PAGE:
An appeals court decision handed down Monday has thrown into question a major component of California's drought conservation efforts.
California's 4th District Court of Appeal found that San Juan Capistrano's tiered water rate structure was unconstitutional because it charged more for water than it cost the city to provide the service.
The court said the city's policy — which penalized water guzzlers with higher rates — failed to base the fees on the actual cost of providing water to customers, as required under Proposition 218.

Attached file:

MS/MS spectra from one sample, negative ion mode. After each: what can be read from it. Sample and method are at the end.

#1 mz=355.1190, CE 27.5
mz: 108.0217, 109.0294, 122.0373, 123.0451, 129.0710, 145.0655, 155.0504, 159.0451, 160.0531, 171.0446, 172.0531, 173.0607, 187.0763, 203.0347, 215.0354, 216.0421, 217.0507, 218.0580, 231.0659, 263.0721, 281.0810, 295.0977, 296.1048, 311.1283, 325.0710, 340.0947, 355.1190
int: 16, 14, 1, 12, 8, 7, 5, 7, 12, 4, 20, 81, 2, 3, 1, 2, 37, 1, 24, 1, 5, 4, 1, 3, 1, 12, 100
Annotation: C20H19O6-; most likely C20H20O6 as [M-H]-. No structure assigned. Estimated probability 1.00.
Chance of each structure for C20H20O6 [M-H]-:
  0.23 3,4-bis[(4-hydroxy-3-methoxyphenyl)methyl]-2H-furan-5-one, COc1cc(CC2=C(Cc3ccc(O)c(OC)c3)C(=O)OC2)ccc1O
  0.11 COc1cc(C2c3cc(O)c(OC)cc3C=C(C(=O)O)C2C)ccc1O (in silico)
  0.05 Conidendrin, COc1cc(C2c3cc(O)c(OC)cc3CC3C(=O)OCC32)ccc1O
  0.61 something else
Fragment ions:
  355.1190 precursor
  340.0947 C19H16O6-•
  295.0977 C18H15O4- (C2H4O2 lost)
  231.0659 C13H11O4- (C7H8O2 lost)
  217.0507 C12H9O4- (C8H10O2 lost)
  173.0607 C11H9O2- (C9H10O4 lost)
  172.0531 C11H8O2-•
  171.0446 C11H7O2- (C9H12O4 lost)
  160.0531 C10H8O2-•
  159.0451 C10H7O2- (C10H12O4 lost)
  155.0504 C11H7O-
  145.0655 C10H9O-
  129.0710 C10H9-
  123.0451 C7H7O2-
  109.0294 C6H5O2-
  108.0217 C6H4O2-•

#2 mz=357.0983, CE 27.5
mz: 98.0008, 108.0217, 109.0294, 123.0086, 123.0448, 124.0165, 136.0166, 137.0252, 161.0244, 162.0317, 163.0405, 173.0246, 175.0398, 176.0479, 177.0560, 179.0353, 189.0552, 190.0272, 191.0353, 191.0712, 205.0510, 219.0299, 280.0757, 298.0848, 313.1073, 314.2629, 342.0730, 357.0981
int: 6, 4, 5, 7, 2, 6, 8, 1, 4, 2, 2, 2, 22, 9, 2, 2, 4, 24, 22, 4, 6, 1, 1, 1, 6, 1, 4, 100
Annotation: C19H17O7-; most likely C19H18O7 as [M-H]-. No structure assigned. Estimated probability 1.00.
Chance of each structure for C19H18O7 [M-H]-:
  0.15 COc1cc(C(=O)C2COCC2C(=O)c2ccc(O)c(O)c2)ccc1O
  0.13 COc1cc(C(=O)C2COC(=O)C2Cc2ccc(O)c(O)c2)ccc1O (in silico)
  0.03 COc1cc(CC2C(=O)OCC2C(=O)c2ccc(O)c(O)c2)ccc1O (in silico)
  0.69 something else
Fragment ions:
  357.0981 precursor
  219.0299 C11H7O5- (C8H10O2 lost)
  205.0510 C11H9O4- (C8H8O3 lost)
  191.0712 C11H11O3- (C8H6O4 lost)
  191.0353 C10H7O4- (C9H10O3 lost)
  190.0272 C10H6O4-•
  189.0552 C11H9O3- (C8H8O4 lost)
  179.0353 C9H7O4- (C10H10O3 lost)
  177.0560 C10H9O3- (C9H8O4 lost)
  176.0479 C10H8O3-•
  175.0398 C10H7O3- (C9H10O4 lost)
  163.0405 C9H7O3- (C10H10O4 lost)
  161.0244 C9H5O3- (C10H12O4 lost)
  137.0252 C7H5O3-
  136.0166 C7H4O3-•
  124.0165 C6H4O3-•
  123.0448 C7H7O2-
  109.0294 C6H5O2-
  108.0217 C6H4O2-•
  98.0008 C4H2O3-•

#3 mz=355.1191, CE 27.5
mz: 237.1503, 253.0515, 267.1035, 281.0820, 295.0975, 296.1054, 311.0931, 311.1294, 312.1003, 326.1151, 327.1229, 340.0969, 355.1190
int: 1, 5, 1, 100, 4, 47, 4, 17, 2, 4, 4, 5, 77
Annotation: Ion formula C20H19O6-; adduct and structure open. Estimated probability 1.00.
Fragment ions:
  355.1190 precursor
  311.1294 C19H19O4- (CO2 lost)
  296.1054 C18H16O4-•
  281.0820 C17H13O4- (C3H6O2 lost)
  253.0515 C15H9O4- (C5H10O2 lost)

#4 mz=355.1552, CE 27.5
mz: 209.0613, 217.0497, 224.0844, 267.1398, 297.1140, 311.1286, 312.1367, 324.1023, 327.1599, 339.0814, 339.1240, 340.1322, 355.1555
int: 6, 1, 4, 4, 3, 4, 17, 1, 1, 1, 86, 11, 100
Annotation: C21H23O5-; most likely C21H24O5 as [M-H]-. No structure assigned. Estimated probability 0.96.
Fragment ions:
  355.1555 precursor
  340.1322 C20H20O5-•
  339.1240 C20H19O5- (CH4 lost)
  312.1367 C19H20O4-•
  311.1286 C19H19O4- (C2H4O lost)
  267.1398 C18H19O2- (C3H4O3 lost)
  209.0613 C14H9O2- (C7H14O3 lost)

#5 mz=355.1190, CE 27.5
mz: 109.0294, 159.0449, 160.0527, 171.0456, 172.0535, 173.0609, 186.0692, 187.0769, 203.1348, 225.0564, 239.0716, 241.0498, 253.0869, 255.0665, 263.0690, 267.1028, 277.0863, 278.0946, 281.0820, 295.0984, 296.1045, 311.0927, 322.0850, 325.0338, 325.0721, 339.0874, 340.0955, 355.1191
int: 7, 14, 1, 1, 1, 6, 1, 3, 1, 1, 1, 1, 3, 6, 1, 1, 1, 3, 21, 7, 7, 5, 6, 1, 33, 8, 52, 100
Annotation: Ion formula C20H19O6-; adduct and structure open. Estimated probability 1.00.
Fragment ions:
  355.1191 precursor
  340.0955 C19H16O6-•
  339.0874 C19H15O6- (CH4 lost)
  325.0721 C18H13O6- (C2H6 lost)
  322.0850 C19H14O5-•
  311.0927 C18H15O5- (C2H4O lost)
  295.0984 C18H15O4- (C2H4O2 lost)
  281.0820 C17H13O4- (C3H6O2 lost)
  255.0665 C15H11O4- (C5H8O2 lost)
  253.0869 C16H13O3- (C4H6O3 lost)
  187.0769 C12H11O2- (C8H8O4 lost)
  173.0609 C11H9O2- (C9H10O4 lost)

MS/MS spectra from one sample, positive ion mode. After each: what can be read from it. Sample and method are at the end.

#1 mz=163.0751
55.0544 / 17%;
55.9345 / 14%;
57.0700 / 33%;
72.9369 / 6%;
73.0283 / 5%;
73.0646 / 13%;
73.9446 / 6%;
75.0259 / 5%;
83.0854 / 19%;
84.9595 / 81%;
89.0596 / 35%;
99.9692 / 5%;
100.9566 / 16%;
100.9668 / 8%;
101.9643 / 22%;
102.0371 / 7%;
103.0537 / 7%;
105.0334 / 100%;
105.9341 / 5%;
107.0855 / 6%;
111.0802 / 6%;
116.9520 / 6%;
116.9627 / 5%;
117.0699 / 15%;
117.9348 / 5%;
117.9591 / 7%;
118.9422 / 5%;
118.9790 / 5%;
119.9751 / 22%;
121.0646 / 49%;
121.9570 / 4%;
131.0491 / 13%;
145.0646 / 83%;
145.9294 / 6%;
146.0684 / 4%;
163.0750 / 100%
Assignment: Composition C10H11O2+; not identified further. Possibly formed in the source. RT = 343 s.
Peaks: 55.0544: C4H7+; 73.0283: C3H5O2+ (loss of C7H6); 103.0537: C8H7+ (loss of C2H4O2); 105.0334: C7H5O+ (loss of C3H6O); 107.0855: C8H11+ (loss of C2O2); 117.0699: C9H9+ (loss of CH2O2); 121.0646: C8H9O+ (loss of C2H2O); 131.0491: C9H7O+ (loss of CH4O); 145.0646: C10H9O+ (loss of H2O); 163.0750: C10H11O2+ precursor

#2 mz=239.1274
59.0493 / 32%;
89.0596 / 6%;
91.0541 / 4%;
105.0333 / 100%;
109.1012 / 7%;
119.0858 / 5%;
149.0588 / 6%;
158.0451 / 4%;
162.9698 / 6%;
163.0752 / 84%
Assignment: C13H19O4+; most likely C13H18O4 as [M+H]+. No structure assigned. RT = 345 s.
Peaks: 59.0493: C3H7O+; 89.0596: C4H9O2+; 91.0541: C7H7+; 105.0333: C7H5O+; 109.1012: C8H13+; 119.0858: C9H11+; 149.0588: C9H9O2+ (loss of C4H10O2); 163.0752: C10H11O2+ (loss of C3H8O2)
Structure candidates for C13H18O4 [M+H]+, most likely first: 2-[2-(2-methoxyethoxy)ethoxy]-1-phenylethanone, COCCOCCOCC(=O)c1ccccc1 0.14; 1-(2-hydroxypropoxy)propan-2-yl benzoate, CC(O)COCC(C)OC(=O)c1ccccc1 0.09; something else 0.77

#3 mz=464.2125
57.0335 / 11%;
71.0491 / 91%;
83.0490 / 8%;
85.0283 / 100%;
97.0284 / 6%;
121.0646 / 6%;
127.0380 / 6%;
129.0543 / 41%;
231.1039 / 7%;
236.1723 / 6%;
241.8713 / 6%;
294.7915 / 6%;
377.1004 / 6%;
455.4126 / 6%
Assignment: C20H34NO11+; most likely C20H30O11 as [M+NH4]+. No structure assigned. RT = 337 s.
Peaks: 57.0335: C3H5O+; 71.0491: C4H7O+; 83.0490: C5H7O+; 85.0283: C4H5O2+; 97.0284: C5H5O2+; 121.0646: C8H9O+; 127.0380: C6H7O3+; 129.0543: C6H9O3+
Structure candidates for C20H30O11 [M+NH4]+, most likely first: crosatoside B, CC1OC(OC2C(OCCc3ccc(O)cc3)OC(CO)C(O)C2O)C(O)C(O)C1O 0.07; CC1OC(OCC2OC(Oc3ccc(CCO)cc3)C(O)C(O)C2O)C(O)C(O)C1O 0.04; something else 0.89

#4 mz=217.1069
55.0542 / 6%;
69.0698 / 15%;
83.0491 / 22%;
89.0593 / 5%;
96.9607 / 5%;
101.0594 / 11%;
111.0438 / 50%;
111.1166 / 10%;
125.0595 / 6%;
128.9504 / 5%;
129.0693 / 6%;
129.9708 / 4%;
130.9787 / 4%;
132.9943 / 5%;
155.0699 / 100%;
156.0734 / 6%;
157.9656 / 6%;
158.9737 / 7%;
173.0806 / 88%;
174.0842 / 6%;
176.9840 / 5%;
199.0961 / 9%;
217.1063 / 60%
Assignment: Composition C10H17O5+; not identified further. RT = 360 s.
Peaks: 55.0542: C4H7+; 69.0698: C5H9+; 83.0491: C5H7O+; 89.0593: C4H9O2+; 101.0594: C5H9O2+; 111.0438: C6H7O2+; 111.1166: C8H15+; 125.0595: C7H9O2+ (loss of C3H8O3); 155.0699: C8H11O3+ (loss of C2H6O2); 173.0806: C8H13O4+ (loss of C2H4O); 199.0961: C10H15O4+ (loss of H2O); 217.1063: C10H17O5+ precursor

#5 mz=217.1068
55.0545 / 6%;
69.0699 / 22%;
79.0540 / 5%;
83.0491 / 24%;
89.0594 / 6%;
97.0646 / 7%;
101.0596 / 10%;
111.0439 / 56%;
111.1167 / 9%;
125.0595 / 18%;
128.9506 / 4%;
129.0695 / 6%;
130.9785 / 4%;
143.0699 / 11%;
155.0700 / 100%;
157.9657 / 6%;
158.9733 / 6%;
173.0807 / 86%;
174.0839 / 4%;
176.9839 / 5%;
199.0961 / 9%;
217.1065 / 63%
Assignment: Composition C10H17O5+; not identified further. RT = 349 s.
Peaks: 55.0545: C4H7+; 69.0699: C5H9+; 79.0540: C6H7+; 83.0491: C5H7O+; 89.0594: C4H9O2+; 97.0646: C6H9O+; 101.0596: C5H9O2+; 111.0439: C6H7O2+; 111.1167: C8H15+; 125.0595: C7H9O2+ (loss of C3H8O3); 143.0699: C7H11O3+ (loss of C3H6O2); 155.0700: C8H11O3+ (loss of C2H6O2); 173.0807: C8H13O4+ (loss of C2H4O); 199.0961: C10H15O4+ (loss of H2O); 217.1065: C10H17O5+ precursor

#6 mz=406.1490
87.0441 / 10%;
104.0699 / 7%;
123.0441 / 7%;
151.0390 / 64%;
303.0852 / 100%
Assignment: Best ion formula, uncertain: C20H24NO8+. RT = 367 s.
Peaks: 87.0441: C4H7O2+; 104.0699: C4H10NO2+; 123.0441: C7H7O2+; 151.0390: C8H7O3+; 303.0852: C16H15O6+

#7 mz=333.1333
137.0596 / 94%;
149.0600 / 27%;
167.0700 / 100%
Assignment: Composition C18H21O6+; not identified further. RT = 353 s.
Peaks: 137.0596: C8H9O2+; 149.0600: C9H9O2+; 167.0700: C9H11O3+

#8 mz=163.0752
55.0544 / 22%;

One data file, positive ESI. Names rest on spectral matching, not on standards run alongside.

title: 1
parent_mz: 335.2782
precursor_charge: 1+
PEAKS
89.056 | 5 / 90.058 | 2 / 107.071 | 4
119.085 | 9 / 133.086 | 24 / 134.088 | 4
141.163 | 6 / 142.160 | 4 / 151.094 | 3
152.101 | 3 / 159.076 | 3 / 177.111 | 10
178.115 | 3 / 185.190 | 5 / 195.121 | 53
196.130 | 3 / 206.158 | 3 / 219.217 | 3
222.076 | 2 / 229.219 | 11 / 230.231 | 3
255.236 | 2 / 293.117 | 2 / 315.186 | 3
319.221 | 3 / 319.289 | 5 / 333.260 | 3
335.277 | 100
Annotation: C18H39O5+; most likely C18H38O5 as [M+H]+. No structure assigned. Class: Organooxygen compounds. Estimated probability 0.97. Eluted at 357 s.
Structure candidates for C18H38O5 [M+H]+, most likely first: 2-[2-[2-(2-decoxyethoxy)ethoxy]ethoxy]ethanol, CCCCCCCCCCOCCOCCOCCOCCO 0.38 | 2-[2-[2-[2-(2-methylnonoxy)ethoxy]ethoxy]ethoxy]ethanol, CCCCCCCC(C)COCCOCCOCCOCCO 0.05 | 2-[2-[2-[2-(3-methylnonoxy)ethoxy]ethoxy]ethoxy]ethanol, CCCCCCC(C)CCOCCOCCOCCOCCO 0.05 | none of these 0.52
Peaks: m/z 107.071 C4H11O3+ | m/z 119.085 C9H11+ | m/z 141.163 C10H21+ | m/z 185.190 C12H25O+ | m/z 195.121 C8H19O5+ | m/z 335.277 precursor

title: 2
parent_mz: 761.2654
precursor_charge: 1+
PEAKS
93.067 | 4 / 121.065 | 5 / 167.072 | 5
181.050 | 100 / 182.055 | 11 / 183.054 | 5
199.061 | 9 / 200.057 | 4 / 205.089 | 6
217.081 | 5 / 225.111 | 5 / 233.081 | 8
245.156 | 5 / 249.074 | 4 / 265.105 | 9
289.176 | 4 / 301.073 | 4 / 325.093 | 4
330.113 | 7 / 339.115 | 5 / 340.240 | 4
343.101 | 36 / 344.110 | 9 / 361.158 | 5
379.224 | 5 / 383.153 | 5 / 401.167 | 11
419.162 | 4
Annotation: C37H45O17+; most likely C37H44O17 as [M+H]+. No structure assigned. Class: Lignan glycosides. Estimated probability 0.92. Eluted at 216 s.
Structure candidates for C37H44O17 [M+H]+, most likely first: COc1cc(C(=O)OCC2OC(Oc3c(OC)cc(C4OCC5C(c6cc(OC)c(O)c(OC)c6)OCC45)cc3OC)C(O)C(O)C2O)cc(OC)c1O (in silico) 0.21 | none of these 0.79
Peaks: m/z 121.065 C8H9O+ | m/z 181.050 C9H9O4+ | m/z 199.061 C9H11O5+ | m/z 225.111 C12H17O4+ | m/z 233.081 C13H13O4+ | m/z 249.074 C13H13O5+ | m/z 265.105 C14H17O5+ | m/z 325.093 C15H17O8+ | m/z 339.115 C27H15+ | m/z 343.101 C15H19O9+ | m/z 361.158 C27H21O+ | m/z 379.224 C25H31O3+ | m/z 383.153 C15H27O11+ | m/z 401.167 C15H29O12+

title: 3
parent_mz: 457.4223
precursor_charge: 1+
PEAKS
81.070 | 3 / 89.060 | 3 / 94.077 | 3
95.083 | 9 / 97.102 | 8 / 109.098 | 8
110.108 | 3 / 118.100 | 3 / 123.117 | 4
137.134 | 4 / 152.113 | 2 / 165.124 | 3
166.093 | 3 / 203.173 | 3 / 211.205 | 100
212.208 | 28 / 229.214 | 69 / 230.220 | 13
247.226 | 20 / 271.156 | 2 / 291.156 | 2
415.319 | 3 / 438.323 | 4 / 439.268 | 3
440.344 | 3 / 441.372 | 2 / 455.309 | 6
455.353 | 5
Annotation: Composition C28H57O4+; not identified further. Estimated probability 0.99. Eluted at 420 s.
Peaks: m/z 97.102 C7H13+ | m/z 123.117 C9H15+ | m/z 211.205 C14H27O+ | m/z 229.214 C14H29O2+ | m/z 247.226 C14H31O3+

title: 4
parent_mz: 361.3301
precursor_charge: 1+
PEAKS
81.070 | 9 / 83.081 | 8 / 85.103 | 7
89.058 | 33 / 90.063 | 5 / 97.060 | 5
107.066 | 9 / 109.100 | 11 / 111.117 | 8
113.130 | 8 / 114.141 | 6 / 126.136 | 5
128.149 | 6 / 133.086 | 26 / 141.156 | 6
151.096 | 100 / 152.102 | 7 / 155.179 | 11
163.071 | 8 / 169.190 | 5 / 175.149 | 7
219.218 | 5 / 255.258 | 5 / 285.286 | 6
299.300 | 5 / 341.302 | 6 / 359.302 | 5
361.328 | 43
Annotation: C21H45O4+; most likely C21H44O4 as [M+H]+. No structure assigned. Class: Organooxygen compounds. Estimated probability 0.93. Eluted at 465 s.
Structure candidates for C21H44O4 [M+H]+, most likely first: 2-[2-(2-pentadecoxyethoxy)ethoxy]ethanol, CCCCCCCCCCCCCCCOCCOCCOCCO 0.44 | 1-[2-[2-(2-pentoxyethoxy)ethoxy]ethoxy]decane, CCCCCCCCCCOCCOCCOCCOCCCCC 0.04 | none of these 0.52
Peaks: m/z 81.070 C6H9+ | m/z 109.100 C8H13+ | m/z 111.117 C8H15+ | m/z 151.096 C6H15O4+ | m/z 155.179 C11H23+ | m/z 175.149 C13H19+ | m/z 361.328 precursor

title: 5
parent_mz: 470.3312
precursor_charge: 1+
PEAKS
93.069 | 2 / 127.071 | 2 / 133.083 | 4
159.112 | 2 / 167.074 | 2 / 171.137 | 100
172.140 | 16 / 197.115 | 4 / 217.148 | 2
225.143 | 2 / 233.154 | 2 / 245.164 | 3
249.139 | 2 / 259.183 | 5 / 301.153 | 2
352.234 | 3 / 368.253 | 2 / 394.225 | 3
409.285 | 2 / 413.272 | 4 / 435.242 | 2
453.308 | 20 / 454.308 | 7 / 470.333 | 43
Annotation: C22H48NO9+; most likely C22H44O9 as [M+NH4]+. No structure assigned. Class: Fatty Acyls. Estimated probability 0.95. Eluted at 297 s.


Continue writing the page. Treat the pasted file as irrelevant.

At least two-thirds of California water agencies use some type of tiered structure, which officials say has been an effective tool for encouraging customers to use less water. The remaining agencies use a flat-rate structure based on the units of water consumed.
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